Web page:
“Do not think that I have come to bring peace to the earth; I have not come to bring peace, but a sword. For I have come to set a man against his father, and a daughter against her mother, and a daughter-in-law against her mother-in-law; and one’s foes will be members of one’s own household. Whoever loves father or mother more than me is not worthy of me; and whoever loves son or daughter more than me is not worthy of me;” (Matthew 10:34-37)
What? Jesus openly proclaiming that he has come with a sword to set man against father, daughter against mother, breaking the strong bonds of the family? This is not what Christians expect to hear from the Prince of Peace, Mighty God, Wonderful Counselor. We expect the Gospels to continually reveal a loving, caring, compassionate Jesus who commands his followers to love one another. We expect Jesus to exhort believers to follow the Ten Commandments which include “Honor your father and your mother, so that your days may be long in the land that the Lord your God is giving you.” (Exodus 20:12) The Jesus who speaks these words of strife is unexpected. So much so, that when this particular lesson comes up in the lectionary cycle, Pastors often side-step this portion because it is so radical to our vision of our peace loving Savior and Lord. Its jarring image of sword, not peace, strife, not harmony, is at complete odds with what we think we know about Jesus.
Lutherans find these words of our Lord particularly disturbing because of our emphasis on salvation through grace by faith alone. We focus our energy on loving God and each other in Christ’s name. Reconciliation between humanity and our Creator, between nations, and each other is a hallmark of Christians of the Lutheran tradition.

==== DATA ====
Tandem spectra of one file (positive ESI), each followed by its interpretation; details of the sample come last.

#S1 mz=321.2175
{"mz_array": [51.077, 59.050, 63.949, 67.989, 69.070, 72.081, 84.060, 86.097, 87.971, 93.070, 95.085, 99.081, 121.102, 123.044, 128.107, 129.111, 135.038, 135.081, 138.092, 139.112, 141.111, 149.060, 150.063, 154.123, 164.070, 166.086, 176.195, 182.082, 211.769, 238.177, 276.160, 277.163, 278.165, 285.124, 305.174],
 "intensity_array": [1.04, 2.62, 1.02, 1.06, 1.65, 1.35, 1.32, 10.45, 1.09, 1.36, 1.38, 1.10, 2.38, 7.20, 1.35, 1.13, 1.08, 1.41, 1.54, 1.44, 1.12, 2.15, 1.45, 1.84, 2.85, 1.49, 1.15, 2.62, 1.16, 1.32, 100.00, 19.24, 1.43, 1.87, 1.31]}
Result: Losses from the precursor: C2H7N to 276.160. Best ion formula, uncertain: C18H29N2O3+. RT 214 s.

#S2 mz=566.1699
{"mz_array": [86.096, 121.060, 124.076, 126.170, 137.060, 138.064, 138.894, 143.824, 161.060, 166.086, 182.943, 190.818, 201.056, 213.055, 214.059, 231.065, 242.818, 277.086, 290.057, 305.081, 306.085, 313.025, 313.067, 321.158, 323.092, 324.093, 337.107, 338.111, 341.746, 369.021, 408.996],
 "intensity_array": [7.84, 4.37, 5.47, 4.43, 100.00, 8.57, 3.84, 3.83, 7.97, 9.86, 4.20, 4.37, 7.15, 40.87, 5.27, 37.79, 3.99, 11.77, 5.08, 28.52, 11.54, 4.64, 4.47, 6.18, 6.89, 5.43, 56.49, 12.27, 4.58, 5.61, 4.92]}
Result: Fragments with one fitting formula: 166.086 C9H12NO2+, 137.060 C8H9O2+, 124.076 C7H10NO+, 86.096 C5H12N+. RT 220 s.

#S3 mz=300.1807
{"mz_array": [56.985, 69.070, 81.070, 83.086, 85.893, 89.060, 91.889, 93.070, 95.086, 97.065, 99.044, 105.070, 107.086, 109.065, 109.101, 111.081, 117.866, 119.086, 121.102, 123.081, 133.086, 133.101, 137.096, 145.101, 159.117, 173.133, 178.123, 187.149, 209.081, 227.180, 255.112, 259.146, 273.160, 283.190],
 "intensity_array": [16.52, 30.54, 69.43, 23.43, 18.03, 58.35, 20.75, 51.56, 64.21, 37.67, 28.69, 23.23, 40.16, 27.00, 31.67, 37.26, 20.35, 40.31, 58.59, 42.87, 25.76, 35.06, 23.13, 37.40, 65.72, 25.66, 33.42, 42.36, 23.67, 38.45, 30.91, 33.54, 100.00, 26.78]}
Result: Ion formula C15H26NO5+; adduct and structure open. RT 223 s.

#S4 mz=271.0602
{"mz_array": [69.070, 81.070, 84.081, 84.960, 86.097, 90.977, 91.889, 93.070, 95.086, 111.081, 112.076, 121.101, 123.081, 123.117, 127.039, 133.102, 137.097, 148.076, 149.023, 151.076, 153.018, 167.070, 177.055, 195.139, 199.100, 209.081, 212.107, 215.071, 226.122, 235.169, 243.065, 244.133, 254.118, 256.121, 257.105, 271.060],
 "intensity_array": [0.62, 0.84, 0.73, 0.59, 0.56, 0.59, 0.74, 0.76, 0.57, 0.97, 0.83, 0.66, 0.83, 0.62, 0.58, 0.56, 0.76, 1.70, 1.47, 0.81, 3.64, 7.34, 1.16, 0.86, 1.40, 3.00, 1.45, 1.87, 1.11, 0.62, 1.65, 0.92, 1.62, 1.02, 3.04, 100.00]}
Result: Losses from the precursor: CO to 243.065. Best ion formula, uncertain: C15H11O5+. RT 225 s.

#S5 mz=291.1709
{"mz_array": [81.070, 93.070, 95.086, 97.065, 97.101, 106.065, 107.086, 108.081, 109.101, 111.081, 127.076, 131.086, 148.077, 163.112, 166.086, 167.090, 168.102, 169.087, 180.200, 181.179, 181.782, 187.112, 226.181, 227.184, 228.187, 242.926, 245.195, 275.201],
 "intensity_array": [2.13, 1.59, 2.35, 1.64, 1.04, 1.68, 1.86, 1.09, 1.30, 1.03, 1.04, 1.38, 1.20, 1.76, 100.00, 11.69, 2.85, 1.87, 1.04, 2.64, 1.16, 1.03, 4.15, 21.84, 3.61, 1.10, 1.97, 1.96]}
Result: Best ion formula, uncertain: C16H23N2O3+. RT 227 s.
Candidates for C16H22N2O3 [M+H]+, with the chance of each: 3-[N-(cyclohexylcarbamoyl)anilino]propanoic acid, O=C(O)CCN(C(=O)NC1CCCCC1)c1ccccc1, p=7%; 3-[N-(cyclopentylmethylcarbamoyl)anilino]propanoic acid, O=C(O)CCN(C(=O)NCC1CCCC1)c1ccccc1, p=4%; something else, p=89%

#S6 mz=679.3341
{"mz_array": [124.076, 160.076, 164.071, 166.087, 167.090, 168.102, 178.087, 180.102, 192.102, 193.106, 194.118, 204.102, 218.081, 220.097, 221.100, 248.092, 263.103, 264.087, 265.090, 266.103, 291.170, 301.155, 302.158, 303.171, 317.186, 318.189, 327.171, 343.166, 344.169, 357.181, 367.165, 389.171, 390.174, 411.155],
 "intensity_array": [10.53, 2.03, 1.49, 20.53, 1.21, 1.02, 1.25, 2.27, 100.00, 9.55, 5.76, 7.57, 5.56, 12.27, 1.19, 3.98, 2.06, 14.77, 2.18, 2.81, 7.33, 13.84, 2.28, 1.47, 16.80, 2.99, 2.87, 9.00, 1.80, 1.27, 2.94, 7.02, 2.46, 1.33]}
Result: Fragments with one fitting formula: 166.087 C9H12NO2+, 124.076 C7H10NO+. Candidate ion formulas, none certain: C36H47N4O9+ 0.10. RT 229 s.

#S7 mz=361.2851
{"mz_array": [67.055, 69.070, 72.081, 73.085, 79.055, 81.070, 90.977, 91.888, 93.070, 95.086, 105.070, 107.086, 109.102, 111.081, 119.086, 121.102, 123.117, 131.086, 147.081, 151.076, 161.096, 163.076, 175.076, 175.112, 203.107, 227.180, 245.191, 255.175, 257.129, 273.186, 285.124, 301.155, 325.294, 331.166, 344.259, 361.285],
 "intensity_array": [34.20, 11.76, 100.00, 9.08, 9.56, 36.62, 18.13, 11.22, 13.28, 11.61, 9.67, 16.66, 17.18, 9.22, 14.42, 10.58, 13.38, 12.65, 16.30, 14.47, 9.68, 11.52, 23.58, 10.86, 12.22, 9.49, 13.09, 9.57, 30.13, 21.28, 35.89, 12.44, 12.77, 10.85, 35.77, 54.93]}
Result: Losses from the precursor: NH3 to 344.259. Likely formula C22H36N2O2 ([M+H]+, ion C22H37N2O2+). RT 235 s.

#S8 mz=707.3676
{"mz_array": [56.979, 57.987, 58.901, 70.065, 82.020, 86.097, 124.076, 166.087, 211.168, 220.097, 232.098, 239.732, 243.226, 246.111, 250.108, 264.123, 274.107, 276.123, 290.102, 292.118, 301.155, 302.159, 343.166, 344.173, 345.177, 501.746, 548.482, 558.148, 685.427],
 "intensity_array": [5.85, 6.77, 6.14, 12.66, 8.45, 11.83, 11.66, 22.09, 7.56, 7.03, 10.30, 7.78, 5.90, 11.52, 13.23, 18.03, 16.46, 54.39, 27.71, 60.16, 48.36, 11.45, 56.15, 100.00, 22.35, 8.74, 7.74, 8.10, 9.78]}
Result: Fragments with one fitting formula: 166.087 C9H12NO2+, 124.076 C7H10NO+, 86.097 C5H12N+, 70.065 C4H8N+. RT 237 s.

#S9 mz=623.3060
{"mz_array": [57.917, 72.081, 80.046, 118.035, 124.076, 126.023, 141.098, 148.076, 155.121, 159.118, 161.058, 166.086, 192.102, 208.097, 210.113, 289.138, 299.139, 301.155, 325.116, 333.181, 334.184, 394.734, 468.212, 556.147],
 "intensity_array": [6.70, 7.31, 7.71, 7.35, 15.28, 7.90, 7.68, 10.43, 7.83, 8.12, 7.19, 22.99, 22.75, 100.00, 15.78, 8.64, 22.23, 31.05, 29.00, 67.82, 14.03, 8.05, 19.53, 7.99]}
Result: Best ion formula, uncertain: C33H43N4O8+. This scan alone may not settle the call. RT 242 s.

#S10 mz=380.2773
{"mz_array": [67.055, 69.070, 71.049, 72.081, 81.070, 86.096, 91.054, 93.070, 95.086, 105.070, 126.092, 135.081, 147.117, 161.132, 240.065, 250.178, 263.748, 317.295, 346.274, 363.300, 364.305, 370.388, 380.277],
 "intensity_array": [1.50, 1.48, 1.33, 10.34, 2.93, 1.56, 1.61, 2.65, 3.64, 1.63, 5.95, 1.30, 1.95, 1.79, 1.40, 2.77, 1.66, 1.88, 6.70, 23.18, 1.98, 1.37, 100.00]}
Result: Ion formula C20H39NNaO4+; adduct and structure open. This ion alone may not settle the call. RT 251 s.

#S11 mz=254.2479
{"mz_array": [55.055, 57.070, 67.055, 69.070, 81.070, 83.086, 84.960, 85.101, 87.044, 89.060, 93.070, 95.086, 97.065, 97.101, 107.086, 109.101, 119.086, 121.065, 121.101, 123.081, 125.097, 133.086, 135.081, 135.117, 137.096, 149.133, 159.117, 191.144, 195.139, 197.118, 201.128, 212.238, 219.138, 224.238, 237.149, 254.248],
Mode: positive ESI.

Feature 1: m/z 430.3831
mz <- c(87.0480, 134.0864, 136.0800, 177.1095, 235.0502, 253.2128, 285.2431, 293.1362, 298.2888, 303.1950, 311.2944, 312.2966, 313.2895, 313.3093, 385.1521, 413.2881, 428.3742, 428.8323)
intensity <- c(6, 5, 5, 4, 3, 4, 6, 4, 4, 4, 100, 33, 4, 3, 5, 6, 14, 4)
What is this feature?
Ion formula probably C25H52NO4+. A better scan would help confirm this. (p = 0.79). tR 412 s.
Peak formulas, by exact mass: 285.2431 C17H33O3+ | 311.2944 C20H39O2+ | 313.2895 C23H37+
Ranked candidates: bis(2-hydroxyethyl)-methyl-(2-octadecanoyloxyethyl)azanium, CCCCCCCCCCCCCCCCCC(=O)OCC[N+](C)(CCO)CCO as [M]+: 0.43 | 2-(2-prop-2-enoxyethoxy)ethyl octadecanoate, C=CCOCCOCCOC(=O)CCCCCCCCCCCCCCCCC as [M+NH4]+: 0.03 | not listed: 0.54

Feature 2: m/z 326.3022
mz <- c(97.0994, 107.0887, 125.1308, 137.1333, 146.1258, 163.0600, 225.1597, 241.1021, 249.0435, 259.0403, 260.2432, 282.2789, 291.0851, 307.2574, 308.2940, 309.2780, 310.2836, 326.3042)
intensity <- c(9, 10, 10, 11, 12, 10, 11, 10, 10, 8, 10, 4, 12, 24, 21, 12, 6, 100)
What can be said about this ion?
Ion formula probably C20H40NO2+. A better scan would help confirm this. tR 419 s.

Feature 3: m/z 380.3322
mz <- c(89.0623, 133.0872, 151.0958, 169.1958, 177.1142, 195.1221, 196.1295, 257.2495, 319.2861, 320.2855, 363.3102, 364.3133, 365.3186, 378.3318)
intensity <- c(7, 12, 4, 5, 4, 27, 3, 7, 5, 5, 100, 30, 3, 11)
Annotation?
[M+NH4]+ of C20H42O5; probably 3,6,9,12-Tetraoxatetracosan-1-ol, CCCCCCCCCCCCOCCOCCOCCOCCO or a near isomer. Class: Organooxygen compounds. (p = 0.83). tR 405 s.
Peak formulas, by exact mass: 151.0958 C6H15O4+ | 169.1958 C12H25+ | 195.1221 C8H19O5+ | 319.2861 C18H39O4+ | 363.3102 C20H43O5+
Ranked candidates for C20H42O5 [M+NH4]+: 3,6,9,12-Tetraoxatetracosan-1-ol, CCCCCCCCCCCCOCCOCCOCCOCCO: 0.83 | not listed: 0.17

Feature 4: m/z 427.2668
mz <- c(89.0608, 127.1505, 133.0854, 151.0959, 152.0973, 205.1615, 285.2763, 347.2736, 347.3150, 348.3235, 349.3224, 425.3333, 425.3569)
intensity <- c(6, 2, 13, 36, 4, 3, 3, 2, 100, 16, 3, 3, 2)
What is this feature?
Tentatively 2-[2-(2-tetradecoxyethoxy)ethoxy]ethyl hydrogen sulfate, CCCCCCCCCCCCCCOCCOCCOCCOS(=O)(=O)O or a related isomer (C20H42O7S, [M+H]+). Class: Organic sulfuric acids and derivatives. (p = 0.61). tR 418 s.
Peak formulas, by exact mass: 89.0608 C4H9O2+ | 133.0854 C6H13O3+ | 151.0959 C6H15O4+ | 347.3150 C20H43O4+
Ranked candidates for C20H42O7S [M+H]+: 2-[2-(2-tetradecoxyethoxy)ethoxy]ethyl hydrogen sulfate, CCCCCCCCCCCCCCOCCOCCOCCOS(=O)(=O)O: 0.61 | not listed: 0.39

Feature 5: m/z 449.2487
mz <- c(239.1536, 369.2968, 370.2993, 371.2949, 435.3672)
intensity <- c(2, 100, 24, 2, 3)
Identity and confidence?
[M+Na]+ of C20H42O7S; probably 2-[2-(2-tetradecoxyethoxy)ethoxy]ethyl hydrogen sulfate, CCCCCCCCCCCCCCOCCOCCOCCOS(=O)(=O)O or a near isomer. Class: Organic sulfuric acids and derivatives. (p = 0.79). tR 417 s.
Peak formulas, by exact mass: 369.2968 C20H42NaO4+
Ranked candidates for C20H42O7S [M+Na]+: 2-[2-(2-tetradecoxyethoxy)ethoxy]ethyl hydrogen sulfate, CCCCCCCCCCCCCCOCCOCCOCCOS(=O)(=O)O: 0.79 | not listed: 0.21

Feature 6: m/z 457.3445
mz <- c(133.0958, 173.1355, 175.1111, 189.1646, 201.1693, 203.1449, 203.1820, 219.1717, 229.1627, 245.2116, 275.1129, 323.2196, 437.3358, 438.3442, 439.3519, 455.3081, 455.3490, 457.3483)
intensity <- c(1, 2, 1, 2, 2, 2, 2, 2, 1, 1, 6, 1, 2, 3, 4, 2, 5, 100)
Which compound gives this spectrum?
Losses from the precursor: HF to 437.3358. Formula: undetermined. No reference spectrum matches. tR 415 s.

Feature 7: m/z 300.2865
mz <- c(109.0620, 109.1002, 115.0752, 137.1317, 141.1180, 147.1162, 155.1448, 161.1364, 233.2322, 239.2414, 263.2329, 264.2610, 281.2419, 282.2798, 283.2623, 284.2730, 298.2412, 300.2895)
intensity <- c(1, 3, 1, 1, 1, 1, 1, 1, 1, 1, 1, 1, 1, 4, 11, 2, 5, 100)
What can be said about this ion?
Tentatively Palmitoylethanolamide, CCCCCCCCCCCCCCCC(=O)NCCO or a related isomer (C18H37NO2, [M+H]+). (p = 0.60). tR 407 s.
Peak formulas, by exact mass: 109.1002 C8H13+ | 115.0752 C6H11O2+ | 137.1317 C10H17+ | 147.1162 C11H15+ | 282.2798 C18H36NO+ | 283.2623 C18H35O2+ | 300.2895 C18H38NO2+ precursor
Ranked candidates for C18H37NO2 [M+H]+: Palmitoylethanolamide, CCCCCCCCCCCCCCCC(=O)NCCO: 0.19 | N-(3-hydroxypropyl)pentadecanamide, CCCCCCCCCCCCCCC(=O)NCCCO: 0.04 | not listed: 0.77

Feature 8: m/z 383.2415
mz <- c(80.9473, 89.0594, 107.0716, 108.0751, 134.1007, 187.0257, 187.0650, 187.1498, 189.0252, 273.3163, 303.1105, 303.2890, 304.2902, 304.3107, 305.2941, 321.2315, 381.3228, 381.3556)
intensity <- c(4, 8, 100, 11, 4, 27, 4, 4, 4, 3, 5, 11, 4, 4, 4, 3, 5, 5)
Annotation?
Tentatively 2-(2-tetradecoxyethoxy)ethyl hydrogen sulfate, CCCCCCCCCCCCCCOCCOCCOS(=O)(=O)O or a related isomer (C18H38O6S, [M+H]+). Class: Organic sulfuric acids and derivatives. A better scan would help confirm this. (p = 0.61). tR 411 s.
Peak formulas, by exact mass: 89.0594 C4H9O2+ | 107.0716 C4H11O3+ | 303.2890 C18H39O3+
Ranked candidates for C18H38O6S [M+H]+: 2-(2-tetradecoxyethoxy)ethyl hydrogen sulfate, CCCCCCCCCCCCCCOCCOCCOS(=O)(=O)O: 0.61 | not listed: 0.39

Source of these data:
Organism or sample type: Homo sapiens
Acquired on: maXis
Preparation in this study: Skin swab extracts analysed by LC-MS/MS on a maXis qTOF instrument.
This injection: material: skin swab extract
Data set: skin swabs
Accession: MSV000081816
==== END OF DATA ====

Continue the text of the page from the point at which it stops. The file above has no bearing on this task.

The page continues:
But when we look at Jesus’ words in their entirety and within the context of the discourse of Chapter 10, we see that Jesus is teaching his disciples (and us) that following him is costly. Followers will experience hardship, some of it extreme. We must be prepared to give up those things that we hold dearest to our hearts if we are to follow him.
One of those things that we hold close are the bonds of family, after all, God created us to live in community with one another. There’s a saying that goes “No man is an island.” In no uncertain terms, our Lord is letting us know that suffering for our faith may mean letting go of relationships that are not in line with living our lives for the Glory of God. This passage confronts us with a choice: which comes first our relationship with our family or our relationship with Our Father in Heaven, Our Brother in Christ, and the Holy Spirit who sparks our faith. We must ask ourselves "what is our priority"?
The bonds that once held a family group together, especially the shared belief in Jesus Christ, continue to erode. A variety of worldviews are deemed as equal, making Christianity just one of the voices shouting for our attention and all members of a family may not listen to voice of the one True God. In an effort to keep peace in the family, talk about religion is often avoided. Even at Christmas and Easter, discussion focuses on topics such as the weather, sports, family activities, but when a family is divided on matters of faith, religion is taken off the table.
As Christians, we must remain faithful to our calling to share the Good News of Christ, display his love, and participate in reconciliation, but we must also be aware that doing so may not be easy. Rest assured, my friend, that God will prevail and ultimately there will be peace on earth. The Prince of Peace will have the final word.
Our Father in Heaven, pour out your Holy Spirit so that we may walk the way of the Cross, ever-proclaiming your steadfast love and mercy, even when the price seems unexpectedly high. Let us rest confidently in the knowledge that no matter what this world offers, nothing compares to what we have in you through Christ Jesus. Amen
In His Name,